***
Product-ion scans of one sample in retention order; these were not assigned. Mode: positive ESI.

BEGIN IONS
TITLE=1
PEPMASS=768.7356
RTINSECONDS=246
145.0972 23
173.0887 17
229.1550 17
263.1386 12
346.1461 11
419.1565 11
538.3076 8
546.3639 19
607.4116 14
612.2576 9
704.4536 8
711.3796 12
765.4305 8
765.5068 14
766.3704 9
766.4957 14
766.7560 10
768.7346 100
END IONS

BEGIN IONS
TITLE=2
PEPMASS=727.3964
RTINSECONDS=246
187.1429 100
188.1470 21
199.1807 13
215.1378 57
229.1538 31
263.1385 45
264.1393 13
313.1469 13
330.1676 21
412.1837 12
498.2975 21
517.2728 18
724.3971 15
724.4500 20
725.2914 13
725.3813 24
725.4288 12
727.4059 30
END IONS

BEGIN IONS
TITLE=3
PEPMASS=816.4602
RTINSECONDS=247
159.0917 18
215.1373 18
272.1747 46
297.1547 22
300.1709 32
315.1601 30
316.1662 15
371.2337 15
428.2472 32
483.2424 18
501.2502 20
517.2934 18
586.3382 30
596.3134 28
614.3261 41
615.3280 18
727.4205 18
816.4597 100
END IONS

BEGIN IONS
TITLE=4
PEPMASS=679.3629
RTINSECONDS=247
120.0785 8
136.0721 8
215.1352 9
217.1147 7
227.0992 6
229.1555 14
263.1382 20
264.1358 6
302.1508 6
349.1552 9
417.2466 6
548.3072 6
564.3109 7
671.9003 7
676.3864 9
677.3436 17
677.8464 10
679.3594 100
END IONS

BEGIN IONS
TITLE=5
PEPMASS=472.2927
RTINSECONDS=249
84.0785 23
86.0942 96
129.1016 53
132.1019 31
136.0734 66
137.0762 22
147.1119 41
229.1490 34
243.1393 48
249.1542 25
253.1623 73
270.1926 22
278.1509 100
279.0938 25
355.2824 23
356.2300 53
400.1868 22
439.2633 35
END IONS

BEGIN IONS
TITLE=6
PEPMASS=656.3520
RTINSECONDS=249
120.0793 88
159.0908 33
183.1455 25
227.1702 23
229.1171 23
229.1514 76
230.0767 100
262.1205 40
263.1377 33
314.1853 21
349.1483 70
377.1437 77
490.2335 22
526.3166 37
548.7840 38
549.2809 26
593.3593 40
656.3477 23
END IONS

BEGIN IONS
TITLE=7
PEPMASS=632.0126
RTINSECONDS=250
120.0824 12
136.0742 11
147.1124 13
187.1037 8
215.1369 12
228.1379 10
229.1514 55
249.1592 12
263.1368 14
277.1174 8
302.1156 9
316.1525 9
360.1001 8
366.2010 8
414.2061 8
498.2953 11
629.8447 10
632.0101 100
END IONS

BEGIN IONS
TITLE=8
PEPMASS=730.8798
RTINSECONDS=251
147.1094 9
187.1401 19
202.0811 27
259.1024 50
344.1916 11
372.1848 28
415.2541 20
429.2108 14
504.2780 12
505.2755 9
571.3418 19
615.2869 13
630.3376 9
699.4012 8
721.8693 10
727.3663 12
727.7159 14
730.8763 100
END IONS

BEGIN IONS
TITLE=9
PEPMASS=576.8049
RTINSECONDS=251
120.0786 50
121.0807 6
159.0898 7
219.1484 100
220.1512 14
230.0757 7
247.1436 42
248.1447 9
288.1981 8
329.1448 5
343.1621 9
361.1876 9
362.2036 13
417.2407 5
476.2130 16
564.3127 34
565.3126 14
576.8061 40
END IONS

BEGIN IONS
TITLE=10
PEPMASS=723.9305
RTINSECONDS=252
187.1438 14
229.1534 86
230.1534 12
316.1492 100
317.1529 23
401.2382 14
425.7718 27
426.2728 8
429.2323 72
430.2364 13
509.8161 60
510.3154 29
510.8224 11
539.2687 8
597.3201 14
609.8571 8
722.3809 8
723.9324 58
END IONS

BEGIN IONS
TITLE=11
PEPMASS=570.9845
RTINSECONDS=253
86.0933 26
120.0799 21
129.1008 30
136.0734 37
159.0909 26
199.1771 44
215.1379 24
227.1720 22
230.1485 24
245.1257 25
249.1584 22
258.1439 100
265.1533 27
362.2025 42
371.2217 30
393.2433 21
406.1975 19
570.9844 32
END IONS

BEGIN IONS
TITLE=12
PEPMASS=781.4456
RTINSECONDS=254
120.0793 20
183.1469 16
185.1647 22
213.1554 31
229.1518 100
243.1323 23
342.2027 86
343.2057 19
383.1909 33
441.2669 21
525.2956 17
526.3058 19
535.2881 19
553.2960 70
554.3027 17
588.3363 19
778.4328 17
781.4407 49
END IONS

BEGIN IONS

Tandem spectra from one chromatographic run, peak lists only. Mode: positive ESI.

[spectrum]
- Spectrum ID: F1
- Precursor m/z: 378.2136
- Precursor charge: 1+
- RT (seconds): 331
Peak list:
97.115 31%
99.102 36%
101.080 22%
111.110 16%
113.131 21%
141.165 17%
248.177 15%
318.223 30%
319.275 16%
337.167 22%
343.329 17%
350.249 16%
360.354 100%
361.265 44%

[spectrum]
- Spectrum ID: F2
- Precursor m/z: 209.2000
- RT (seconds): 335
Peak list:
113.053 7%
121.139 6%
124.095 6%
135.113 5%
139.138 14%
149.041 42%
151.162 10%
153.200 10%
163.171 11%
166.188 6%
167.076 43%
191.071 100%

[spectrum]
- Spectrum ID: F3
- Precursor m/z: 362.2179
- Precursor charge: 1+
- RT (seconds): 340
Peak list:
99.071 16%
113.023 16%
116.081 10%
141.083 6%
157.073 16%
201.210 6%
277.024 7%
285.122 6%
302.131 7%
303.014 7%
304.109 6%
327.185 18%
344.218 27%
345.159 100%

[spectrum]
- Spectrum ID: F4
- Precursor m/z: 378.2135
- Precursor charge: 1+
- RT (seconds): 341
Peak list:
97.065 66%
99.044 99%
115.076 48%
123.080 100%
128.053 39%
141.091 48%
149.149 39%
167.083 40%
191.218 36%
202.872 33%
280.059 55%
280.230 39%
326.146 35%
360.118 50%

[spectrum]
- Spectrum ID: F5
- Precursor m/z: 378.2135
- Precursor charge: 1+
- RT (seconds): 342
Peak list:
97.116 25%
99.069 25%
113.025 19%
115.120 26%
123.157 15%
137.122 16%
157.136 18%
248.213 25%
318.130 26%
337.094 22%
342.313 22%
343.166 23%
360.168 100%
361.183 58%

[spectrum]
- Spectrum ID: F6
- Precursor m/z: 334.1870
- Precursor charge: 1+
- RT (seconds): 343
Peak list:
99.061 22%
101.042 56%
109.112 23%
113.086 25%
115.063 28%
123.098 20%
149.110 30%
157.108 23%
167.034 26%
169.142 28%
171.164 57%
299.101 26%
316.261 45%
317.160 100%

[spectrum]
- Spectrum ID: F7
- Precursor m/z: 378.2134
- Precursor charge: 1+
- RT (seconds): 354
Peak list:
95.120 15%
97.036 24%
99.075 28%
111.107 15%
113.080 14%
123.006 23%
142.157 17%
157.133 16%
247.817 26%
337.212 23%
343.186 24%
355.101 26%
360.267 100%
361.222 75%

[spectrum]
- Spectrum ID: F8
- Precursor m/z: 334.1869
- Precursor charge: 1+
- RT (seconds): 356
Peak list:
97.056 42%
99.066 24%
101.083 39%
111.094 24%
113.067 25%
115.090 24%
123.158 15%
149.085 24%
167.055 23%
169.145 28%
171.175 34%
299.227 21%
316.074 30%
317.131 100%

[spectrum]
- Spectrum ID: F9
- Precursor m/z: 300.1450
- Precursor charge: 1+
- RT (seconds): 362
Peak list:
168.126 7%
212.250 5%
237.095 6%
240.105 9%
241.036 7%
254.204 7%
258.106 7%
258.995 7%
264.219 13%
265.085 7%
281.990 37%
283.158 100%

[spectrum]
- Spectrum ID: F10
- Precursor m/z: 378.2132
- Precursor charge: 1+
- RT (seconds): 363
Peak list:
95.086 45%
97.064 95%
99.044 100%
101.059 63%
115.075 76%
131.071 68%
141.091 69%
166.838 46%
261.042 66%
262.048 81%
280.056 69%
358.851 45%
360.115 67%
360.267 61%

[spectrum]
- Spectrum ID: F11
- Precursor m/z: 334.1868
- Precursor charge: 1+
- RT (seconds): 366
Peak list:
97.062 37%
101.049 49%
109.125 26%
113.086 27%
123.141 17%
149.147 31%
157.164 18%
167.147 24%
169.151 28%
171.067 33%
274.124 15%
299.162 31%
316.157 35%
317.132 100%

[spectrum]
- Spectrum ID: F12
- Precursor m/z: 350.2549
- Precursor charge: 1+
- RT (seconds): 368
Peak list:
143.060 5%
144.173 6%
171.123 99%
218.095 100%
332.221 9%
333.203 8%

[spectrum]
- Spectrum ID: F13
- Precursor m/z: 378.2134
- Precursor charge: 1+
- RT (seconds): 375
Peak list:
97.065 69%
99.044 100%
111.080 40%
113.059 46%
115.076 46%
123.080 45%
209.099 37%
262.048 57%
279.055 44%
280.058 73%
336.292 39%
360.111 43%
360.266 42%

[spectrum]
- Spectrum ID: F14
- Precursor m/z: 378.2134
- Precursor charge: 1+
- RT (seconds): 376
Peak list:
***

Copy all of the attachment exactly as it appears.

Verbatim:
Product-ion scans of one sample in retention order; these were not assigned. Mode: positive ESI.

BEGIN IONS
TITLE=1
PEPMASS=768.7356
RTINSECONDS=246
145.0972 23
173.0887 17
229.1550 17
263.1386 12
346.1461 11
419.1565 11
538.3076 8
546.3639 19
607.4116 14
612.2576 9
704.4536 8
711.3796 12
765.4305 8
765.5068 14
766.3704 9
766.4957 14
766.7560 10
768.7346 100
END IONS

BEGIN IONS
TITLE=2
PEPMASS=727.3964
RTINSECONDS=246
187.1429 100
188.1470 21
199.1807 13
215.1378 57
229.1538 31
263.1385 45
264.1393 13
313.1469 13
330.1676 21
412.1837 12
498.2975 21
517.2728 18
724.3971 15
724.4500 20
725.2914 13
725.3813 24
725.4288 12
727.4059 30
END IONS

BEGIN IONS
TITLE=3
PEPMASS=816.4602
RTINSECONDS=247
159.0917 18
215.1373 18
272.1747 46
297.1547 22
300.1709 32
315.1601 30
316.1662 15
371.2337 15
428.2472 32
483.2424 18
501.2502 20
517.2934 18
586.3382 30
596.3134 28
614.3261 41
615.3280 18
727.4205 18
816.4597 100
END IONS

BEGIN IONS
TITLE=4
PEPMASS=679.3629
RTINSECONDS=247
120.0785 8
136.0721 8
215.1352 9
217.1147 7
227.0992 6
229.1555 14
263.1382 20
264.1358 6
302.1508 6
349.1552 9
417.2466 6
548.3072 6
564.3109 7
671.9003 7
676.3864 9
677.3436 17
677.8464 10
679.3594 100
END IONS

BEGIN IONS
TITLE=5
PEPMASS=472.2927
RTINSECONDS=249
84.0785 23
86.0942 96
129.1016 53
132.1019 31
136.0734 66
137.0762 22
147.1119 41
229.1490 34
243.1393 48
249.1542 25
253.1623 73
270.1926 22
278.1509 100
279.0938 25
355.2824 23
356.2300 53
400.1868 22
439.2633 35
END IONS

BEGIN IONS
TITLE=6
PEPMASS=656.3520
RTINSECONDS=249
120.0793 88
159.0908 33
183.1455 25
227.1702 23
229.1171 23
229.1514 76
230.0767 100
262.1205 40
263.1377 33
314.1853 21
349.1483 70
377.1437 77
490.2335 22
526.3166 37
548.7840 38
549.2809 26
593.3593 40
656.3477 23
END IONS

BEGIN IONS
TITLE=7
PEPMASS=632.0126
RTINSECONDS=250
120.0824 12
136.0742 11
147.1124 13
187.1037 8
215.1369 12
228.1379 10
229.1514 55
249.1592 12
263.1368 14
277.1174 8
302.1156 9
316.1525 9
360.1001 8
366.2010 8
414.2061 8
498.2953 11
629.8447 10
632.0101 100
END IONS

BEGIN IONS
TITLE=8
PEPMASS=730.8798
RTINSECONDS=251
147.1094 9
187.1401 19
202.0811 27
259.1024 50
344.1916 11
372.1848 28
415.2541 20
429.2108 14
504.2780 12
505.2755 9
571.3418 19
615.2869 13
630.3376 9
699.4012 8
721.8693 10
727.3663 12
727.7159 14
730.8763 100
END IONS

BEGIN IONS
TITLE=9
PEPMASS=576.8049
RTINSECONDS=251
120.0786 50
121.0807 6
159.0898 7
219.1484 100
220.1512 14
230.0757 7
247.1436 42
248.1447 9
288.1981 8
329.1448 5
343.1621 9
361.1876 9
362.2036 13
417.2407 5
476.2130 16
564.3127 34
565.3126 14
576.8061 40
END IONS

BEGIN IONS
TITLE=10
PEPMASS=723.9305
RTINSECONDS=252
187.1438 14
229.1534 86
230.1534 12
316.1492 100
317.1529 23
401.2382 14
425.7718 27
426.2728 8
429.2323 72
430.2364 13
509.8161 60
510.3154 29
510.8224 11
539.2687 8
597.3201 14
609.8571 8
722.3809 8
723.9324 58
END IONS

BEGIN IONS
TITLE=11
PEPMASS=570.9845
RTINSECONDS=253
86.0933 26
120.0799 21
129.1008 30
136.0734 37
159.0909 26
199.1771 44
215.1379 24
227.1720 22
230.1485 24
245.1257 25
249.1584 22
258.1439 100
265.1533 27
362.2025 42
371.2217 30
393.2433 21
406.1975 19
570.9844 32
END IONS

BEGIN IONS
TITLE=12
PEPMASS=781.4456
RTINSECONDS=254
120.0793 20
183.1469 16
185.1647 22
213.1554 31
229.1518 100
243.1323 23
342.2027 86
343.2057 19
383.1909 33
441.2669 21
525.2956 17
526.3058 19
535.2881 19
553.2960 70
554.3027 17
588.3363 19
778.4328 17
781.4407 49
END IONS

BEGIN IONS

Tandem spectra from one chromatographic run, peak lists only. Mode: positive ESI.

[spectrum]
- Spectrum ID: F1
- Precursor m/z: 378.2136
- Precursor charge: 1+
- RT (seconds): 331
Peak list:
97.115 31%
99.102 36%
101.080 22%
111.110 16%
113.131 21%
141.165 17%
248.177 15%
318.223 30%
319.275 16%
337.167 22%
343.329 17%
350.249 16%
360.354 100%
361.265 44%

[spectrum]
- Spectrum ID: F2
- Precursor m/z: 209.2000
- RT (seconds): 335
Peak list:
113.053 7%
121.139 6%
124.095 6%
135.113 5%
139.138 14%
149.041 42%
151.162 10%
153.200 10%
163.171 11%
166.188 6%
167.076 43%
191.071 100%

[spectrum]
- Spectrum ID: F3
- Precursor m/z: 362.2179
- Precursor charge: 1+
- RT (seconds): 340
Peak list:
99.071 16%
113.023 16%
116.081 10%
141.083 6%
157.073 16%
201.210 6%
277.024 7%
285.122 6%
302.131 7%
303.014 7%
304.109 6%
327.185 18%
344.218 27%
345.159 100%

[spectrum]
- Spectrum ID: F4
- Precursor m/z: 378.2135
- Precursor charge: 1+
- RT (seconds): 341
Peak list:
97.065 66%
99.044 99%
115.076 48%
123.080 100%
128.053 39%
141.091 48%
149.149 39%
167.083 40%
191.218 36%
202.872 33%
280.059 55%
280.230 39%
326.146 35%
360.118 50%

[spectrum]
- Spectrum ID: F5
- Precursor m/z: 378.2135
- Precursor charge: 1+
- RT (seconds): 342
Peak list:
97.116 25%
99.069 25%
113.025 19%
115.120 26%
123.157 15%
137.122 16%
157.136 18%
248.213 25%
318.130 26%
337.094 22%
342.313 22%
343.166 23%
360.168 100%
361.183 58%

[spectrum]
- Spectrum ID: F6
- Precursor m/z: 334.1870
- Precursor charge: 1+
- RT (seconds): 343
Peak list:
99.061 22%
101.042 56%
109.112 23%
113.086 25%
115.063 28%
123.098 20%
149.110 30%
157.108 23%
167.034 26%
169.142 28%
171.164 57%
299.101 26%
316.261 45%
317.160 100%

[spectrum]
- Spectrum ID: F7
- Precursor m/z: 378.2134
- Precursor charge: 1+
- RT (seconds): 354
Peak list:
95.120 15%
97.036 24%
99.075 28%
111.107 15%
113.080 14%
123.006 23%
142.157 17%
157.133 16%
247.817 26%
337.212 23%
343.186 24%
355.101 26%
360.267 100%
361.222 75%

[spectrum]
- Spectrum ID: F8
- Precursor m/z: 334.1869
- Precursor charge: 1+
- RT (seconds): 356
Peak list:
97.056 42%
99.066 24%
101.083 39%
111.094 24%
113.067 25%
115.090 24%
123.158 15%
149.085 24%
167.055 23%
169.145 28%
171.175 34%
299.227 21%
316.074 30%
317.131 100%

[spectrum]
- Spectrum ID: F9
- Precursor m/z: 300.1450
- Precursor charge: 1+
- RT (seconds): 362
Peak list:
168.126 7%
212.250 5%
237.095 6%
240.105 9%
241.036 7%
254.204 7%
258.106 7%
258.995 7%
264.219 13%
265.085 7%
281.990 37%
283.158 100%

[spectrum]
- Spectrum ID: F10
- Precursor m/z: 378.2132
- Precursor charge: 1+
- RT (seconds): 363
Peak list:
95.086 45%
97.064 95%
99.044 100%
101.059 63%
115.075 76%
131.071 68%
141.091 69%
166.838 46%
261.042 66%
262.048 81%
280.056 69%
358.851 45%
360.115 67%
360.267 61%

[spectrum]
- Spectrum ID: F11
- Precursor m/z: 334.1868
- Precursor charge: 1+
- RT (seconds): 366
Peak list:
97.062 37%
101.049 49%
109.125 26%
113.086 27%
123.141 17%
149.147 31%
157.164 18%
167.147 24%
169.151 28%
171.067 33%
274.124 15%
299.162 31%
316.157 35%
317.132 100%

[spectrum]
- Spectrum ID: F12
- Precursor m/z: 350.2549
- Precursor charge: 1+
- RT (seconds): 368
Peak list:
143.060 5%
144.173 6%
171.123 99%
218.095 100%
332.221 9%
333.203 8%

[spectrum]
- Spectrum ID: F13
- Precursor m/z: 378.2134
- Precursor charge: 1+
- RT (seconds): 375
Peak list:
97.065 69%
99.044 100%
111.080 40%
113.059 46%
115.076 46%
123.080 45%
209.099 37%
262.048 57%
279.055 44%
280.058 73%
336.292 39%
360.111 43%
360.266 42%

[spectrum]
- Spectrum ID: F14
- Precursor m/z: 378.2134
- Precursor charge: 1+
- RT (seconds): 376
Peak list: